The reason why some of the other long-standing SOUL FOOD restaurants have been able to survive in Charlotte is because each of them embodies those principles - however grand or small. There is nothing wrong with having an "upscale" or "nice" environment that specializes in serving SOUL FOOD - but the key is maintaining its authenticity and the principles mentioned.

    For example, Chima's specializes in Brazilian food - yet it is inviting/welcoming to ALL races. They infuse essences of their culture into their food/entertainment/ambiance; but it does not exclude any other RACE or take away from its authenticity. Bottom line is, BE WHO YOU ARE, WHEREVER YOU GO. I love ALL people with a special fondness and closeness to my race; however, the reality is that "WE" have a tendency to always assimilate and imitate other races instead of embracing our own culture with PRIDE, RESPECT, and DIGNITY.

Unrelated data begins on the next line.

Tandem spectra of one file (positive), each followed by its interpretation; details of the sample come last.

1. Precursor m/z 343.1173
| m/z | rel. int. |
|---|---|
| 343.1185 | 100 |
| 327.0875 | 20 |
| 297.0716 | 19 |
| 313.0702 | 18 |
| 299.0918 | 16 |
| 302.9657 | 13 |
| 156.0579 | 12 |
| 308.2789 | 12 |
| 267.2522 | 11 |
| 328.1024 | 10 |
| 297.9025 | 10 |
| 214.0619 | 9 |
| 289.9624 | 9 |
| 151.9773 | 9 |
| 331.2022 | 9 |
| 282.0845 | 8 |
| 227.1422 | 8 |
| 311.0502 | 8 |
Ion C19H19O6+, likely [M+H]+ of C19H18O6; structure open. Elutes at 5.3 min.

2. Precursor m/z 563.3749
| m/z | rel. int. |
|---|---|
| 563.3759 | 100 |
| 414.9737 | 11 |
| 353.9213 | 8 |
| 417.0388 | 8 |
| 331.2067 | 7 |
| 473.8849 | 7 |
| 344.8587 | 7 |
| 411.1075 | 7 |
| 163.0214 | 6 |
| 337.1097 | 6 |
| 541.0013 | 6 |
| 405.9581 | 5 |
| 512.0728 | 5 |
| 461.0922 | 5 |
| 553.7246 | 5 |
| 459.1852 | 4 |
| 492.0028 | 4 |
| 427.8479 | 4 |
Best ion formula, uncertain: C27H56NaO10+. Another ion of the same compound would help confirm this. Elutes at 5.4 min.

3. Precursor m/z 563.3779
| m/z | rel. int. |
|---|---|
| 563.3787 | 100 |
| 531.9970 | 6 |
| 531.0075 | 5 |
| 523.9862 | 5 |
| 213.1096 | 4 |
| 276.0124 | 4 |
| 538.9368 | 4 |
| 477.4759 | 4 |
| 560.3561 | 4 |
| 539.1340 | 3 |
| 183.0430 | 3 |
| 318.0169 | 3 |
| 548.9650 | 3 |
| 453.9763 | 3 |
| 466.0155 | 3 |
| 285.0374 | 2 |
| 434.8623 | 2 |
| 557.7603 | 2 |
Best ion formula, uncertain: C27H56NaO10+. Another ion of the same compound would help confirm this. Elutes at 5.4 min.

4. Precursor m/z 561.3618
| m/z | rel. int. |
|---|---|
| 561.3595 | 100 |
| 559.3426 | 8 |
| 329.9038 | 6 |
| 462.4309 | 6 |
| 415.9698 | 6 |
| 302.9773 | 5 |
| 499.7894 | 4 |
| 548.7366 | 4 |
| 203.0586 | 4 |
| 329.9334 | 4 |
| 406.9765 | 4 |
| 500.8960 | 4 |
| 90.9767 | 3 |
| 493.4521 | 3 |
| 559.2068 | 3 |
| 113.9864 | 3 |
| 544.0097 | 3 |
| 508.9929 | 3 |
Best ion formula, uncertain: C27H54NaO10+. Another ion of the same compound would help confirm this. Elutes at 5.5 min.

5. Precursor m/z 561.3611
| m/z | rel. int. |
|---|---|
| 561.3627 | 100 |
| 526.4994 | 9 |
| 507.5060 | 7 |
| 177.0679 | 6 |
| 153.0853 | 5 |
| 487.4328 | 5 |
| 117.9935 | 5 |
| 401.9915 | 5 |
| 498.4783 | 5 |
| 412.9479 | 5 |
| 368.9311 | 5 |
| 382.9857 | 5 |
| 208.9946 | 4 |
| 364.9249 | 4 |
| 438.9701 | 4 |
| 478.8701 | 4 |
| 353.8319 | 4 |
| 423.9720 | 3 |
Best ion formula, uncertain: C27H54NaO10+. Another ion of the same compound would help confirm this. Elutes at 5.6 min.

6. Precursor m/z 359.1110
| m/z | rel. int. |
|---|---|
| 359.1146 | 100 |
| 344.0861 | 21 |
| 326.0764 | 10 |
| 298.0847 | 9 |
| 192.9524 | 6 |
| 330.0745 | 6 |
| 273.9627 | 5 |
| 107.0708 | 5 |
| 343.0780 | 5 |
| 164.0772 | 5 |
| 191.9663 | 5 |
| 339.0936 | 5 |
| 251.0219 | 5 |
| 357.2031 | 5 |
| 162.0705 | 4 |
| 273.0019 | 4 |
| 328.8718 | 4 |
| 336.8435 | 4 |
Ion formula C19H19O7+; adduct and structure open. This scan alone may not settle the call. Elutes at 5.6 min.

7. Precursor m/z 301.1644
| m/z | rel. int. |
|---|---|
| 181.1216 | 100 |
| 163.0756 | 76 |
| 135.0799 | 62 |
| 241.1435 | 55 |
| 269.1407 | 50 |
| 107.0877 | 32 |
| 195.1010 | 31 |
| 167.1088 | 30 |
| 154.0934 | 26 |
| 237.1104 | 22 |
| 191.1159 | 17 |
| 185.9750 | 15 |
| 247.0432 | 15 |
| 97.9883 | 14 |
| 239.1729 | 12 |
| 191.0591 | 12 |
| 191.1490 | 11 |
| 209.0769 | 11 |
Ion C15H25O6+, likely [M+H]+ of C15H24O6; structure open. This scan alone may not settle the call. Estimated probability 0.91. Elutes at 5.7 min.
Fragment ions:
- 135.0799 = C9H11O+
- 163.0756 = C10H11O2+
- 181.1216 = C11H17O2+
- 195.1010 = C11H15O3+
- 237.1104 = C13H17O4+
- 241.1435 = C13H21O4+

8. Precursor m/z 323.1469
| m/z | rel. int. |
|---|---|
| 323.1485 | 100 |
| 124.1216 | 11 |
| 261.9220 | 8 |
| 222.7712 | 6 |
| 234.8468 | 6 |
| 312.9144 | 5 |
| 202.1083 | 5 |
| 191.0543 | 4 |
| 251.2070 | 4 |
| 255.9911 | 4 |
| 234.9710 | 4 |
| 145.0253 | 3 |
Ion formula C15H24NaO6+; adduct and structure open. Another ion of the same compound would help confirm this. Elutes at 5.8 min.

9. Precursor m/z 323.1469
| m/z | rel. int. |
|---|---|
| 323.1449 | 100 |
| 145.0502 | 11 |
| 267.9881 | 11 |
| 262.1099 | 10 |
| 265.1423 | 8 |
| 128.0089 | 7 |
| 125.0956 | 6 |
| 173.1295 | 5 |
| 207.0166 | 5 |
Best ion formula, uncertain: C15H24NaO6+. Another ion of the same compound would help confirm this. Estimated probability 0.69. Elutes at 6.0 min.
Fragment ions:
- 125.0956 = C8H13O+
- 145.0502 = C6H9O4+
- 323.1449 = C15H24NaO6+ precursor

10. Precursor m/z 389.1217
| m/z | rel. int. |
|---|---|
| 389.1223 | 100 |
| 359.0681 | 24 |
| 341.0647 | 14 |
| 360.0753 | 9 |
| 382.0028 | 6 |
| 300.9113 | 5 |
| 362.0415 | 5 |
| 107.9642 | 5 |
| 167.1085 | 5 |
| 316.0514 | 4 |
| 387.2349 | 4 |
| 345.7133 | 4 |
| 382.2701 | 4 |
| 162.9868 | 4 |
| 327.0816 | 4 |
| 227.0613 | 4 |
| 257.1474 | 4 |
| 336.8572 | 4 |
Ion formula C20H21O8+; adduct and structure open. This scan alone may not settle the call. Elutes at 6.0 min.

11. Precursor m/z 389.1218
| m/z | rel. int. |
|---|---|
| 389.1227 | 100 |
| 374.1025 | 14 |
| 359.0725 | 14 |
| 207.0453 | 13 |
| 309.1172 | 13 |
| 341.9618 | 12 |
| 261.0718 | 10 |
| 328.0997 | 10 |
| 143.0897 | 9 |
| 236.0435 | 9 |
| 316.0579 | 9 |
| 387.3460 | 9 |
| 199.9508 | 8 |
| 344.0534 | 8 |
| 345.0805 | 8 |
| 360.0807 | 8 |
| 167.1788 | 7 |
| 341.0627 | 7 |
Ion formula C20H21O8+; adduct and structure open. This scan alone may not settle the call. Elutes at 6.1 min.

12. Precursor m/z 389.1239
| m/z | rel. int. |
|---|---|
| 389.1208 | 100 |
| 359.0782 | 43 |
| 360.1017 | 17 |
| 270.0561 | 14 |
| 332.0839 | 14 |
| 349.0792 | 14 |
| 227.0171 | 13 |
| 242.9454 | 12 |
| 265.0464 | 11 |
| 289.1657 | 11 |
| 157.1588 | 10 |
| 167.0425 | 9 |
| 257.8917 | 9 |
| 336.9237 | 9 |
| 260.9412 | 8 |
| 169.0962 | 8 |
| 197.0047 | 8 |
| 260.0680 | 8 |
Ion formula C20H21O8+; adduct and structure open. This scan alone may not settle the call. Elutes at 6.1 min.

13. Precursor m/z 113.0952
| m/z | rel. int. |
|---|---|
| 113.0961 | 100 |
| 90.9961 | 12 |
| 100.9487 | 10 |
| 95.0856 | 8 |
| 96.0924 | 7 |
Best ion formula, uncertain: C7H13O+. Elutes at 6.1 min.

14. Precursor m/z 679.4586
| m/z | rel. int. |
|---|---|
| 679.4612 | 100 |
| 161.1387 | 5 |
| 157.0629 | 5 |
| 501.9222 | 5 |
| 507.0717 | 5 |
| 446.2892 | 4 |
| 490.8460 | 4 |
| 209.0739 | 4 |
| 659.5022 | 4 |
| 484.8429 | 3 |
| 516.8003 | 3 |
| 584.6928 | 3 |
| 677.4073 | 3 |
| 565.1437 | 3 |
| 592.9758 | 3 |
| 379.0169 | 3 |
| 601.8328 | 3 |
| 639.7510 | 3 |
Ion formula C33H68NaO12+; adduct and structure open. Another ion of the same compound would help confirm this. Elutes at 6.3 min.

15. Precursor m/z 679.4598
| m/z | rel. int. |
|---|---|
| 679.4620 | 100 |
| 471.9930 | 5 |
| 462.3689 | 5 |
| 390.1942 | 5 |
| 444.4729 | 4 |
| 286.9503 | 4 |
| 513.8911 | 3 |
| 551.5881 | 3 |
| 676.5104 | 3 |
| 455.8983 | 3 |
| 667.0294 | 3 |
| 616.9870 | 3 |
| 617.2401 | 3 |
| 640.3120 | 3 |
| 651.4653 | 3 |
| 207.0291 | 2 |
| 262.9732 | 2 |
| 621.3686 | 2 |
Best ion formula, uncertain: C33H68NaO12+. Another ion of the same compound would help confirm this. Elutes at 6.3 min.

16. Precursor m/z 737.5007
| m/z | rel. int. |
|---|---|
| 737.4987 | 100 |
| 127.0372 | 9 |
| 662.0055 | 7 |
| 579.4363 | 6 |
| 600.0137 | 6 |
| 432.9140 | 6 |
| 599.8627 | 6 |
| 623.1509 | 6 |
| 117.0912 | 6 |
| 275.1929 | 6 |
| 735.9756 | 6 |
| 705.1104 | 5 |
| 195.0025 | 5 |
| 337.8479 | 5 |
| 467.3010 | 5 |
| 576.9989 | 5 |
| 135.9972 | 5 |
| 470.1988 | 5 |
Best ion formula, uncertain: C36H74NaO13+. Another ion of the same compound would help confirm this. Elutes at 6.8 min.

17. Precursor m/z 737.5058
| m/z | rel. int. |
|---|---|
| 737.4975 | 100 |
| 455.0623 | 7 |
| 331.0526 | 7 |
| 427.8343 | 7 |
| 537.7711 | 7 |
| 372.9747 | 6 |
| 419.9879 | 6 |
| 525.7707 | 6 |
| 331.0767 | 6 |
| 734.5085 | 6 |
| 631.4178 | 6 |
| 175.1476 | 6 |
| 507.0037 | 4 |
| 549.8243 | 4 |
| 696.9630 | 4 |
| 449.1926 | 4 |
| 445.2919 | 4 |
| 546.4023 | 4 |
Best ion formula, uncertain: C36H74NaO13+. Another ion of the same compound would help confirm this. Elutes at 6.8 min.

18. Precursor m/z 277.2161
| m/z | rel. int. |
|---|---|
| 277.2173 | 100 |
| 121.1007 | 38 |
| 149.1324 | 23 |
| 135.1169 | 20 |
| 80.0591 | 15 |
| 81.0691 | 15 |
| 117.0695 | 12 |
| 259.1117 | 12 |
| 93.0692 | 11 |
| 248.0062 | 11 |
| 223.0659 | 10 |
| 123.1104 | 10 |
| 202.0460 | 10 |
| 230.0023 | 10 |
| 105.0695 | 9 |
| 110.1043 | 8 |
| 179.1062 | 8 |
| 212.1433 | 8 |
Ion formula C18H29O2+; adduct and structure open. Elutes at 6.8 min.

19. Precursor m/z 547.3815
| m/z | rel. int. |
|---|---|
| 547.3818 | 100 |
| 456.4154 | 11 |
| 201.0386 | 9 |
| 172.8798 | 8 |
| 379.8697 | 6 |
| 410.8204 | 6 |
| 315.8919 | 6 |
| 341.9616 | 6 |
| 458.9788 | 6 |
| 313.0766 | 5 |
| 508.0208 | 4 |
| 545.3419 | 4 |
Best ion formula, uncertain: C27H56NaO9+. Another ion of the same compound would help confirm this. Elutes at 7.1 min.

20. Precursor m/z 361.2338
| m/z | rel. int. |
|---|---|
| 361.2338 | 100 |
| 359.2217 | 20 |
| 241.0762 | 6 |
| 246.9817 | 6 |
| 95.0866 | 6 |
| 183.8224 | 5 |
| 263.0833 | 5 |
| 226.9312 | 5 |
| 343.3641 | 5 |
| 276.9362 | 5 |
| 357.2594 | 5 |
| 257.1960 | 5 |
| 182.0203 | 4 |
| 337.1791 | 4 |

Furthermore, with GENTRIFICATION being so rampant in the Charlotte community; I'm more so concerned with why haven't the likes of Harold Cogdell and Herb Gray INVESTED back into some of the neighborhoods in which SOUL FOOD originated and created more SOUL FOOD restaurants that embody the elements we all seek?
  20. lj Says:
    I think that the common factor with high end soul food restaurants that succeed primarily deals with drawing tourists. As indicated in the article, Sylvia's draws a lot of tourists. Sylvia's is able to do this as a result of having a longtime, favorable reputation. Sylvia's also has some historical relevancy which newer restaurants yet to have established. Sylvia's development as a high end soul food restaurant was much more organic in nature. I don't think you can start off as a high end restaurant, you have to earn it.